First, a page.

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Electronics Production | March 23, 2010

700 days payment terms for medical firms in Europe

Brazil and Mexico are putting many European countries to shame by paying their suppliers within 55 days.
Some half a million people are employed in the European medical technology sector. Its livelihood depends to a large extent on contracts with public authorities - most often public hospitals. Yet these authorities have failed to pay 10% of the total turnover of the medical technology sector and over €11 billion is owed to medical technology firms by three EU Member States alone.

“Small medical technology firms are waiting for up to 700 days to be paid by public bodies. The situation has become so severe that some companies are facing bankruptcy or may consider to exit the market” said John Wilkinson, Chief Executive of Eucomed. “Unfortunately, patients will also suffer when companies withdraw from the market and the range of products and treatments available will be restricted. This will have the effect to adding to health inequalities across Europe.”

Suppliers to the private sector can try to manage the problem by refusing to deliver goods until bills are paid or by seeking cash upfront. But when public local and national authorities are your principal customers, as is the case in the healthcare sector, this becomes more difficult. Healthcare companies not only have an ethical duty to deliver life-saving goods to patients but they would also risk their business relationships with the authorities that they serve. Public bodies in northern Europe generally accept that they have a duty to honour the terms of contracts. Elsewhere, national and local governments feel under no such obligation. In some cases, they clearly exploit their dominant position as near monopoly buyers.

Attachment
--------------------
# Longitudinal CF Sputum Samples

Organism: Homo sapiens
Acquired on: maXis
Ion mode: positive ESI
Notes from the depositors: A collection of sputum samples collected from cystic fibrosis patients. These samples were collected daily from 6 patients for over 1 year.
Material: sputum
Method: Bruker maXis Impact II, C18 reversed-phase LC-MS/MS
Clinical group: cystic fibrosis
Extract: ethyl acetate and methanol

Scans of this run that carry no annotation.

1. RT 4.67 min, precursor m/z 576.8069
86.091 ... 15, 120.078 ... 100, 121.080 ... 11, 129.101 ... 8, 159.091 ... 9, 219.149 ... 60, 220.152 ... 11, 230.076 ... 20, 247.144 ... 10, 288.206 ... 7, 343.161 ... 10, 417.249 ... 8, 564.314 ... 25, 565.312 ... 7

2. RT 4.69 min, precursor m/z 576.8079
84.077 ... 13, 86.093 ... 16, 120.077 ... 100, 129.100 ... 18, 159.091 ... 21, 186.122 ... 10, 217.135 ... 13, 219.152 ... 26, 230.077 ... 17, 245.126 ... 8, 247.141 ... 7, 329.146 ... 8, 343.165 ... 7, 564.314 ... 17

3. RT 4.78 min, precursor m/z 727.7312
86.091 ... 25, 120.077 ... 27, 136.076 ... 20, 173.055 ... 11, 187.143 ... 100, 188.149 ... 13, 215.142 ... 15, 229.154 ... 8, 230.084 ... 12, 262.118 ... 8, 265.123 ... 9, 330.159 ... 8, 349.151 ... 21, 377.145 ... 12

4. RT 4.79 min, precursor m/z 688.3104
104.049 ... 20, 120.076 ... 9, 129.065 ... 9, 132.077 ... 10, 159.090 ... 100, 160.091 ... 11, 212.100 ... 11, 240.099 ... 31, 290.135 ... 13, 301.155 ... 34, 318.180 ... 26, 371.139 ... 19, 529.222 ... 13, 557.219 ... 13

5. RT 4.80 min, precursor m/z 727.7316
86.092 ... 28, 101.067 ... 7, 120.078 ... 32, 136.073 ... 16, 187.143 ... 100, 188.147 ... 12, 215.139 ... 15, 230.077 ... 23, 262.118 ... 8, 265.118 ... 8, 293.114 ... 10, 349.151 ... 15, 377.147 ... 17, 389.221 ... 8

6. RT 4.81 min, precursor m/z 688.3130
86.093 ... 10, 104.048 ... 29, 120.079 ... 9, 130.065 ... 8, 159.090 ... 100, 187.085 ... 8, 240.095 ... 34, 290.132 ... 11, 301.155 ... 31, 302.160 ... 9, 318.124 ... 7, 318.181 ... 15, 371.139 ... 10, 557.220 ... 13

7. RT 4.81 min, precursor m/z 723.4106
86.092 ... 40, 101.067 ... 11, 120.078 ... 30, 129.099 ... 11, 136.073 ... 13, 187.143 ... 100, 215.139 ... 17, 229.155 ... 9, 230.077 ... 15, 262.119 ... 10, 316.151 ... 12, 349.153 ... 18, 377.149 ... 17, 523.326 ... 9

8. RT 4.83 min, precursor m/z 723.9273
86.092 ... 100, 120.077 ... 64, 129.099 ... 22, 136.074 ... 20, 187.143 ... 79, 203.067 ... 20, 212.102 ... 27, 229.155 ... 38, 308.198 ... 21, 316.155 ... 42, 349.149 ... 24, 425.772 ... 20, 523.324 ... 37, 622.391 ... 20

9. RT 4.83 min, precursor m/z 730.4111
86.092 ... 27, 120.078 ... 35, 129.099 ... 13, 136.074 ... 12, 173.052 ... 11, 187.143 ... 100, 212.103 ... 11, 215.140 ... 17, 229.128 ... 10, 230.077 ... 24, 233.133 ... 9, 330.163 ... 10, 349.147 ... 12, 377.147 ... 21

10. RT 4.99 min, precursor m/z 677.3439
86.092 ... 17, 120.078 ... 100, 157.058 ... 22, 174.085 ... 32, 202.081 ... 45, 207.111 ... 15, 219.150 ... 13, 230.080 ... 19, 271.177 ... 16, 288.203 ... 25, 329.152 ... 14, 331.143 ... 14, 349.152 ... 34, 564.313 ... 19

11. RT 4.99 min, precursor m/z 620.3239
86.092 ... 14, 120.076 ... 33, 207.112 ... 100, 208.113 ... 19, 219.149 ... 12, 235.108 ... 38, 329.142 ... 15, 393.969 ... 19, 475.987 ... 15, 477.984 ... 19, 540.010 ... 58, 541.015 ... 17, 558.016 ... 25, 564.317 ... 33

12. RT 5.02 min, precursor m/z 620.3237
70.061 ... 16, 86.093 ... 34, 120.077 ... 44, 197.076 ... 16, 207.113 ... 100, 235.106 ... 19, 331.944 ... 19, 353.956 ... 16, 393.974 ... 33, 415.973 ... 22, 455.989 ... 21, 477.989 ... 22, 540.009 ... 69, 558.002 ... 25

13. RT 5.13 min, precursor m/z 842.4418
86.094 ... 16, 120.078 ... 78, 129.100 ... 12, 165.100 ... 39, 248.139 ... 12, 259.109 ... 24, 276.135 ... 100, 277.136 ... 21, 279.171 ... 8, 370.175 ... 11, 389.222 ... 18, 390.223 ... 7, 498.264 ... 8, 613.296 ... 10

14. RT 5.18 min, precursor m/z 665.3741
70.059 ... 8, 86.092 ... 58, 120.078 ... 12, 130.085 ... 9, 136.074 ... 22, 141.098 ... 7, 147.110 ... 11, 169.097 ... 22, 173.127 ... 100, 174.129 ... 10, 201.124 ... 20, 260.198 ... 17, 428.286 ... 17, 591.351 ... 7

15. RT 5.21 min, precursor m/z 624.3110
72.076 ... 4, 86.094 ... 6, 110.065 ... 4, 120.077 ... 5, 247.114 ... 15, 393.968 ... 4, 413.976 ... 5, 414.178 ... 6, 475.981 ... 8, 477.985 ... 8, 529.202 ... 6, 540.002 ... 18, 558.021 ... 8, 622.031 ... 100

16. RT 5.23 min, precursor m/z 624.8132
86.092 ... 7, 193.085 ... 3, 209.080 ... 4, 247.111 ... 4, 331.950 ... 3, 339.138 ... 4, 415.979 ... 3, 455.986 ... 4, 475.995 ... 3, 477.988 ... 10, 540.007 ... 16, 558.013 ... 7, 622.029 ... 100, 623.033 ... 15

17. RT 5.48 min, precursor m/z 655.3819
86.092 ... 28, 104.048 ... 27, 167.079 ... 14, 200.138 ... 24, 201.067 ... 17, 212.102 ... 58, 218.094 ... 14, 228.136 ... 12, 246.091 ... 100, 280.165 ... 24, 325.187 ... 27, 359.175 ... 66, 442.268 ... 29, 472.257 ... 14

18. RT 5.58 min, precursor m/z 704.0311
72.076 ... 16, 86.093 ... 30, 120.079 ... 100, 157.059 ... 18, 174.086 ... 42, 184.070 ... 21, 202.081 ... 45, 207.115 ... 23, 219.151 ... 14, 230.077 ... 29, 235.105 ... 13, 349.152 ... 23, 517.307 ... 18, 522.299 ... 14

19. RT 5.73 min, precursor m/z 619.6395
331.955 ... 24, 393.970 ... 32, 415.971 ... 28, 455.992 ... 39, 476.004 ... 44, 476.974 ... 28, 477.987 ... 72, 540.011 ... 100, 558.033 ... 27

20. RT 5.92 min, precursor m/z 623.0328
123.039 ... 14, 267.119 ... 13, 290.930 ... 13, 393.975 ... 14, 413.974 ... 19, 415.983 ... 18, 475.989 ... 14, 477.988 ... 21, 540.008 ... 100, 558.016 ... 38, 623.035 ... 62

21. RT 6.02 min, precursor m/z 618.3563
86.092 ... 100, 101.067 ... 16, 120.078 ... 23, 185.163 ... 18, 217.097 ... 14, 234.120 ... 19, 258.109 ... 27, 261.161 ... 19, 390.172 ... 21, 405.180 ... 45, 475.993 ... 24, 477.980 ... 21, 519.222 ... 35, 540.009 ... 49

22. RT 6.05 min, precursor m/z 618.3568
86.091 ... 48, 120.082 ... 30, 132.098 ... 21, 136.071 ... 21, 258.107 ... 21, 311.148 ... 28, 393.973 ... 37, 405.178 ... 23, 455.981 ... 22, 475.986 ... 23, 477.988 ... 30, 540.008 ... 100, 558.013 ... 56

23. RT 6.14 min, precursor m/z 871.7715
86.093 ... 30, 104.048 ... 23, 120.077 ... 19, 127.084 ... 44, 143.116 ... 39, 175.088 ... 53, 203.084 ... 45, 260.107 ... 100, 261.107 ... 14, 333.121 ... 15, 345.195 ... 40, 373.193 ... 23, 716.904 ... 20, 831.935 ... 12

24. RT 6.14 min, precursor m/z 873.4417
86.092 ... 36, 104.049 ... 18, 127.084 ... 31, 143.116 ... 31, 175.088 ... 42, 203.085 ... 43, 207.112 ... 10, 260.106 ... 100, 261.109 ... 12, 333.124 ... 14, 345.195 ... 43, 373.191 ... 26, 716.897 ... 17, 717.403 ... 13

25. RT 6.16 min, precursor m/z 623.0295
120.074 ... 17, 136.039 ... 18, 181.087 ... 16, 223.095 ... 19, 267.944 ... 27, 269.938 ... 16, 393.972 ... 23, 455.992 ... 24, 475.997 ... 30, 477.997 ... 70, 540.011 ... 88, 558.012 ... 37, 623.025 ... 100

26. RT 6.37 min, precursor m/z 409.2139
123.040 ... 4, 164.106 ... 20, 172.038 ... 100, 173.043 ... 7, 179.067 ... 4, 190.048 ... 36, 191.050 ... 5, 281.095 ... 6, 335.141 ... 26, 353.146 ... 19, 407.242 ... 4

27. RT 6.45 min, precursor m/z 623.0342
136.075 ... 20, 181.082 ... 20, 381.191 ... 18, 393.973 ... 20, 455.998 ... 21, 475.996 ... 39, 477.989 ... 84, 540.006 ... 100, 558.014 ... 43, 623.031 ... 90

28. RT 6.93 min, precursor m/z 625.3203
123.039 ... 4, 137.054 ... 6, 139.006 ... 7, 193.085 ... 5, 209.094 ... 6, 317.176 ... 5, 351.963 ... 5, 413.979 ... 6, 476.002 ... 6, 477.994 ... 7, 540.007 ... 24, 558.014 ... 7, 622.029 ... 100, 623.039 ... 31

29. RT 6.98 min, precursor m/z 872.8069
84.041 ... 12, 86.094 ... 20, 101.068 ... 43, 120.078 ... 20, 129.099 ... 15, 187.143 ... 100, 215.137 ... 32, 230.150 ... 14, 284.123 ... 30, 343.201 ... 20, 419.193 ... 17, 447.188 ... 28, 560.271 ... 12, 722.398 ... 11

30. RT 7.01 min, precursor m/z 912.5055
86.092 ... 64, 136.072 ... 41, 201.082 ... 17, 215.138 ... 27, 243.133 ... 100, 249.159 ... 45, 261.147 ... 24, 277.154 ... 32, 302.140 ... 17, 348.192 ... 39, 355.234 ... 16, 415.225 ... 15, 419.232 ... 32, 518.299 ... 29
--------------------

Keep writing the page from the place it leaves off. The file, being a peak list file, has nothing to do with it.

In Spain and Italy, the average payment time is approximately 250 days. However, in some of their regions, this figure exceeds 600 days. In order to alleviate the situation in Spain, the country’s Parliament will vote on 23 March 2010 on a law which foresees a 30 days payment target for public authorities as well as accelerated procedures for claiming interest. Meanwhile, the situation is much the same in Turkey with public authorities taking on average 256 days to pay suppliers. However, it is not all doom and gloom in Europe.

For example, the British Government has committed central Departments and agencies like the National Health Service to pay within 10 days. This measure is part of a package to help in particular small and medium-sized businesses through the economic downturn and has resulted in nine out of ten invoices now being paid within that timescale. Ireland is another country where the Government is helping industry to recover from the crisis. Central government departments have committed to pay within 15 days with state bodies such as the Health Services Executive (HSE) promising to pay within 30 days.

“The situation across Europe varies dramatically and it is extremely surprising that countries such as Brazil and Mexico are paying suppliers quicker than many European countries,” said Mr Wilkinson. “To bring Europe up to speed, the Late Payments Directive should eliminate loopholes and encourage early payment by imposing penalties.”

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